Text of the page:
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NZX backs partial privatisation call

Thursday 17th June 2010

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Partial privatisation of state-owned enterprises, an unwillingness to allow local opportunities to go offshore, and a compulsory superannuation savings scheme would all contribute to the health of New Zealand's capital markets, NZX chairman Andrew Harmos says.

Speaking at the local exchange operator's annual meeting in Wellington this morning, Harmos said the advent of NZX's new clearinghouse system in the next few weeks would be a huge boost to the exchange's capacity to offer new investment products and to grow.

"Without a clearinghouse, our market operates with one hand tied behind its back," Harmos told the sparsely attended meeting at the NZX headquarters.

"It will grow local capital market participation."

However, there were wider issues holding back capital market growth, in particular the "limited amount of quality investable opportunities" available to New Zealanders in their home market.

His comments followed a speech prior to the meeting by Air New Zealand and Solid Energy chairman John Palmer, who expressed a personal view that partial privatisations should be pursued, and could be managed politically if appropriately uncontroversial assets were involved and government majority ownership was retained.

"The Crown should leverage its current investment (in SOE's) with externally accessed capital," said Palmer.

Harmos cited as problems high levels of business ownership by central and local government, while much of the country's economic backbone, rural sector assets, was tied up in cooperative ownership.

"New Zealand is an outlier" compared to other developed economies because of its high levels of government and cooperative ownership, he said.

He contrasted this with Australia, where the backbone industry - mining - actively sought capital from public markets.

"We don't even have sufficient capital compete for our own strategic assets," Harmos said.

NZX chief executive Mark Weldon said the SOE sector was "a big part of the economy" and it was "critical that it is got right".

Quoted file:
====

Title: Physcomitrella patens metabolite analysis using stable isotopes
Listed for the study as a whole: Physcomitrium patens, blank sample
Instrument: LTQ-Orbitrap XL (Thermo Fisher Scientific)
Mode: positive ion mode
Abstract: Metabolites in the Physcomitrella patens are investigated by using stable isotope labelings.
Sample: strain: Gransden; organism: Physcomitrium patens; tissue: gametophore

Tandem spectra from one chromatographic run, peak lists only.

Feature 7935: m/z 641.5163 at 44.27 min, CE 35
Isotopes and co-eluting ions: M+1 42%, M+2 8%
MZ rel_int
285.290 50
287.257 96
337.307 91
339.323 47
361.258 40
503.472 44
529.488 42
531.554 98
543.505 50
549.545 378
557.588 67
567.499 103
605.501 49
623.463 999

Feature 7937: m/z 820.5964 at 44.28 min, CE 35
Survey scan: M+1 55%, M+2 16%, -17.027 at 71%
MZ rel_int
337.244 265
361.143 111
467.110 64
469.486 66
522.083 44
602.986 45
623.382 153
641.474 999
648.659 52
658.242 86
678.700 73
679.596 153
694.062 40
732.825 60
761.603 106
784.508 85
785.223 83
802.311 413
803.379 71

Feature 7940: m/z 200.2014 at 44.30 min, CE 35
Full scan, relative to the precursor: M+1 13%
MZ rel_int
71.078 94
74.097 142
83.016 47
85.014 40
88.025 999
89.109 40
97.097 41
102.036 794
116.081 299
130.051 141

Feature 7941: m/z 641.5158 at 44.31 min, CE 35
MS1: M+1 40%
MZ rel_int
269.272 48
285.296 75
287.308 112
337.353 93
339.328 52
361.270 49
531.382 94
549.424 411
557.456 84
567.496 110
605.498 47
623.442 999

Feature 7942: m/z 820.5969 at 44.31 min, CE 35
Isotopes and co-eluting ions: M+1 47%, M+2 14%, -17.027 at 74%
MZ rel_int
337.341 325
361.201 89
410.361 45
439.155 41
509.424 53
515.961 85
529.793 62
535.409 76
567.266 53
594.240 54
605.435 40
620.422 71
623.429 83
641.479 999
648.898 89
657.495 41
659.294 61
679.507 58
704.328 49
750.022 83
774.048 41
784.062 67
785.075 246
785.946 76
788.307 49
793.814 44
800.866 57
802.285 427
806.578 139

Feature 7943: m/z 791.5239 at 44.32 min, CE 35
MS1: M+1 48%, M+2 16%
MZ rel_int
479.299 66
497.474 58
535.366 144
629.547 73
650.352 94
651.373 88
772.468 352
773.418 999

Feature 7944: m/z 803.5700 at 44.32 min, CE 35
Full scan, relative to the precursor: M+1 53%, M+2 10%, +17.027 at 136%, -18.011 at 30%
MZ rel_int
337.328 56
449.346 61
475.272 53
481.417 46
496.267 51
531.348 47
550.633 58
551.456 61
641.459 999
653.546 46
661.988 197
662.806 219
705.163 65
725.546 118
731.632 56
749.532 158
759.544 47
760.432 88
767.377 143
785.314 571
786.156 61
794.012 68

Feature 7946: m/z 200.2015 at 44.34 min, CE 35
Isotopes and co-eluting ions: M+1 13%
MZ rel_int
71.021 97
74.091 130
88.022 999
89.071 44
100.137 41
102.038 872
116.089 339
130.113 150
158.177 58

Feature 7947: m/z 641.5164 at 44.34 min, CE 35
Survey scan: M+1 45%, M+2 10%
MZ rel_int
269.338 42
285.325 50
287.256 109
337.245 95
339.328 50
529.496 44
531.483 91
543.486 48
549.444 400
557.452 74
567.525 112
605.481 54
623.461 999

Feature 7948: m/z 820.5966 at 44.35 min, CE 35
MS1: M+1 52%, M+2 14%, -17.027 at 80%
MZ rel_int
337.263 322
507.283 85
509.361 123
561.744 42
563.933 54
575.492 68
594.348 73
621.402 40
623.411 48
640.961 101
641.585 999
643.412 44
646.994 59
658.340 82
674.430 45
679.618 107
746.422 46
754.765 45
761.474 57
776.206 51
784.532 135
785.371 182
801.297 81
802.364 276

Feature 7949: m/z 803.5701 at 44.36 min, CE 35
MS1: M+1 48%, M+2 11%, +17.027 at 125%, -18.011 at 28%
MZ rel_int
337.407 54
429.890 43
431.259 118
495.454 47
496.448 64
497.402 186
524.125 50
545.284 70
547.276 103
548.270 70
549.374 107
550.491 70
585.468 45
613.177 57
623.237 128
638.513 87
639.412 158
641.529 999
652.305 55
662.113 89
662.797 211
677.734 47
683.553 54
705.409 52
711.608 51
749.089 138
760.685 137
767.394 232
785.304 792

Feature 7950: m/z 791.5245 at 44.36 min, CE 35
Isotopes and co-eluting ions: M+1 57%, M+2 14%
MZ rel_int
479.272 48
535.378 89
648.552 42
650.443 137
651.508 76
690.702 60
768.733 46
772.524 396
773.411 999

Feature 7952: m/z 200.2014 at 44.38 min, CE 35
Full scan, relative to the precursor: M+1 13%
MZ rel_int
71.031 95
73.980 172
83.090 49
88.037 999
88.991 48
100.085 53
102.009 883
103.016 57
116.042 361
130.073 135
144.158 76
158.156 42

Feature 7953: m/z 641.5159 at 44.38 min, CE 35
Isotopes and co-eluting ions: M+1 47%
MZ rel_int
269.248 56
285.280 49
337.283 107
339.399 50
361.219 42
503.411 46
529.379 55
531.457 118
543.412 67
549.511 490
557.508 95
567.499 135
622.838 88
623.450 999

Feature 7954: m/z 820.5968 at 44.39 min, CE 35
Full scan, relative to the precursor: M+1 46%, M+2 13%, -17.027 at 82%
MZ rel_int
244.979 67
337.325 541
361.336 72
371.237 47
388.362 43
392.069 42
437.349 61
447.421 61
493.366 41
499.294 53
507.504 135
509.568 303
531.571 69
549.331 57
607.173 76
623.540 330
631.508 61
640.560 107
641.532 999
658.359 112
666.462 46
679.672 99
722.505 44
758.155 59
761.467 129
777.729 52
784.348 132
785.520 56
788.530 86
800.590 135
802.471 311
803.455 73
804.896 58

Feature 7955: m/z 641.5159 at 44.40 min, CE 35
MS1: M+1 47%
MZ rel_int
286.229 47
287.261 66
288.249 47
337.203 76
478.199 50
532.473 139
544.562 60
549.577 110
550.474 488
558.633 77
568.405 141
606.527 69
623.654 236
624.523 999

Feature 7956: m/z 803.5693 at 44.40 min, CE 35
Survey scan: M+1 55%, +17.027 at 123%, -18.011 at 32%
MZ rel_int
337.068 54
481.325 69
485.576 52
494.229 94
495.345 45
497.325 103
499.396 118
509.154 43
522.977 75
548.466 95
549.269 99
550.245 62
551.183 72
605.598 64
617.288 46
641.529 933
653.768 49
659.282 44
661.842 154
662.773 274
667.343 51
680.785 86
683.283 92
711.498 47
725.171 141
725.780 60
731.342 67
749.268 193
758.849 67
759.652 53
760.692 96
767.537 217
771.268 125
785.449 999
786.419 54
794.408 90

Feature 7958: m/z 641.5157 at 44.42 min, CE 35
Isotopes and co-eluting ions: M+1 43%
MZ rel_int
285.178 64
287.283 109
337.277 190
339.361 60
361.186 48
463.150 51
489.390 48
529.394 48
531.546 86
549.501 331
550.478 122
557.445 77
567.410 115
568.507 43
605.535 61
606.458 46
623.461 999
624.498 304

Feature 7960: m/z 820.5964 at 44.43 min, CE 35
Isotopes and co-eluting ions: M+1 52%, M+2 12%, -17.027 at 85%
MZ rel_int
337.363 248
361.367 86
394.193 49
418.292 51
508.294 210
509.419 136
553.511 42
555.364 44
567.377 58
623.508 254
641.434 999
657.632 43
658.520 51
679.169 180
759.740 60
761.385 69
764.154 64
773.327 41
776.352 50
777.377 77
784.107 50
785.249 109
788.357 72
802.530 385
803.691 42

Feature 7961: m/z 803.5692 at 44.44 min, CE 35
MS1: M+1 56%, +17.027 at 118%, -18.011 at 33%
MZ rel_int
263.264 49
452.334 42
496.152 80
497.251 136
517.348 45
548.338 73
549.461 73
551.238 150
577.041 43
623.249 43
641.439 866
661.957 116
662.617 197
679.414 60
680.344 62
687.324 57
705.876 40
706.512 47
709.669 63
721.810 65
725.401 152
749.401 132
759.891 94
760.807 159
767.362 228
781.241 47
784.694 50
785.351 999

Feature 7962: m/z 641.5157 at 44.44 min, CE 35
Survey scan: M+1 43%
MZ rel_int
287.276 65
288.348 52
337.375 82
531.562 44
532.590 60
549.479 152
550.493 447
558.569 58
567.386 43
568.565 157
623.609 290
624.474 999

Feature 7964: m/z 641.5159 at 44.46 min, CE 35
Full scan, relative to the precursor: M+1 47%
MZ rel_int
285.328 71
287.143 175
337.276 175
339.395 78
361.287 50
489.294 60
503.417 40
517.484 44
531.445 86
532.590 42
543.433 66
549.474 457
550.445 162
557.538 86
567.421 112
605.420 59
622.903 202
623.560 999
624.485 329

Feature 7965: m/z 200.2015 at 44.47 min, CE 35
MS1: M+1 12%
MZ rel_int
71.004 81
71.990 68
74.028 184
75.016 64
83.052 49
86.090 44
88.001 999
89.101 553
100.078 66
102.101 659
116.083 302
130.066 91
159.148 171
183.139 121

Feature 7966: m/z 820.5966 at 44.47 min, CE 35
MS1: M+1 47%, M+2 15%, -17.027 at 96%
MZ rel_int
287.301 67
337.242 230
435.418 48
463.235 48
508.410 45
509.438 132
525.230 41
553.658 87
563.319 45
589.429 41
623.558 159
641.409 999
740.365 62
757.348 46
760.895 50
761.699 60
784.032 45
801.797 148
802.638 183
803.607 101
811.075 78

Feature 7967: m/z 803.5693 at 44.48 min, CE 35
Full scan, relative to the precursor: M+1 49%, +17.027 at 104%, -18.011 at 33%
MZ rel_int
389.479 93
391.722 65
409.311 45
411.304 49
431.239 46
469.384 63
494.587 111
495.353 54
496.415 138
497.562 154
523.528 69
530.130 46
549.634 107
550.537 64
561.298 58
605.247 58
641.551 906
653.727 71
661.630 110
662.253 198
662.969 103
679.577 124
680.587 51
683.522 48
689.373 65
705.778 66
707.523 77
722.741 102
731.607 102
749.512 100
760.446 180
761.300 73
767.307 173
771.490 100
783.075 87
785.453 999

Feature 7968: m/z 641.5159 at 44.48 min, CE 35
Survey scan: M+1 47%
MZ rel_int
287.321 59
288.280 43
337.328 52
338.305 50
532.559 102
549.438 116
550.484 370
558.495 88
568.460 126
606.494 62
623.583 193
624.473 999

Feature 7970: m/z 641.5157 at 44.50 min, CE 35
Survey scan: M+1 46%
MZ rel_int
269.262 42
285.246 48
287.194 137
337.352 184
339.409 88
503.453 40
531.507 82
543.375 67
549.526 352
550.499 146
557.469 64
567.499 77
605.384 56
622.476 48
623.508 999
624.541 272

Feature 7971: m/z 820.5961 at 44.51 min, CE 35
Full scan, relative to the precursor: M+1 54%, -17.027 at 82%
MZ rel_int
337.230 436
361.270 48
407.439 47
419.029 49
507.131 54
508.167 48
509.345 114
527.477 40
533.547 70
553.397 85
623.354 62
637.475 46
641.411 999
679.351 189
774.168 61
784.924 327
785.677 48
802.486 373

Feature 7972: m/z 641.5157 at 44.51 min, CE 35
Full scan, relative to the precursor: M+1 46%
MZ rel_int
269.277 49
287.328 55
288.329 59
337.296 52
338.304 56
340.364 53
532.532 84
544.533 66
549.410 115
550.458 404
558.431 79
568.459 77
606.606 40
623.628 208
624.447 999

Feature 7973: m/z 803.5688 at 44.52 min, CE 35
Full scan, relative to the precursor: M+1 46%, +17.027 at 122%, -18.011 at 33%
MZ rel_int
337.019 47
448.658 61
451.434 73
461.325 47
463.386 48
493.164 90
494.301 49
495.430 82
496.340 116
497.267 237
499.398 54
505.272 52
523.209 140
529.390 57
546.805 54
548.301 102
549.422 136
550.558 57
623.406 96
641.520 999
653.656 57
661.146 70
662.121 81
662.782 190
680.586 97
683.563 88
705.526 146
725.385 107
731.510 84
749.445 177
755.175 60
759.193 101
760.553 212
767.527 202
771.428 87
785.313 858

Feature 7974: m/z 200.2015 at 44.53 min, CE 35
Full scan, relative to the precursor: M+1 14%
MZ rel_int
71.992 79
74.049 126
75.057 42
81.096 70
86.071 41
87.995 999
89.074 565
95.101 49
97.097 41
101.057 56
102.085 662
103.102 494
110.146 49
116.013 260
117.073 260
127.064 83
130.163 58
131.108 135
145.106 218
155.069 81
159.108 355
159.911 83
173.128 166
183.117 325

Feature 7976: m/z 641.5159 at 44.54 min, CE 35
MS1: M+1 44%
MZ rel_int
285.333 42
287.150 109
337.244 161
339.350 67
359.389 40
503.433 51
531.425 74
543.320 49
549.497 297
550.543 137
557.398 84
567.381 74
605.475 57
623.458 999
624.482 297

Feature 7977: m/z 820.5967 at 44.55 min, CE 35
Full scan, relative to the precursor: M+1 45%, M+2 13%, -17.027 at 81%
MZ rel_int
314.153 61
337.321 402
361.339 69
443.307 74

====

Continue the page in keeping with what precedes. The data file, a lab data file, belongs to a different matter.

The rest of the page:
Weldon told the meeting that the NZX's growth over the next two to three years would come from its investment in the clearinghouse facility, which would allow NZX to start offering new derivatives products, such futures and options.

The clearinghouse development completed the "recrafting" of NZX over the last three years, and while the exchange did not expect straight-line profit growth, it anticipated continuing to deliver compound annual profit growth at levels similar to previous years.

In his remarks, Harmos touched on NZX's losing out to its Australian rival, ASX, to run the EnergyHedge electricity derivatives platform for the five big electricity generators - an opportunity NZX tried hard to win.

While he meant no direct criticism of the EnergyHedge board for its decision, Harmos said "there is a disconnect between policy and action and a disregard for second order effects on too many occasions" in New Zealand.

"Too often decisions are made that make it hard to break out of branch office mode. We don't take every opportunity to build scale here," said Harmos, who doubted the EnergyHedge decision would ever have occurred in Australia. NZX's attempts to establish an alternative share trading platform have been stymied, it believes, by political intervention to protect ASX's interests.

Harmos struck an unexpected note by playing the meeting excerpts from a speech given in the 1960's by the radical African-American icon, Malcolm X, warning black people that if they didn't invest in their own communities, then someone else would, and would take the profits elsewhere.

He also suggested that New Zealanders were "ready for some level of compulsion" for retirement savings, as long as it was phased in.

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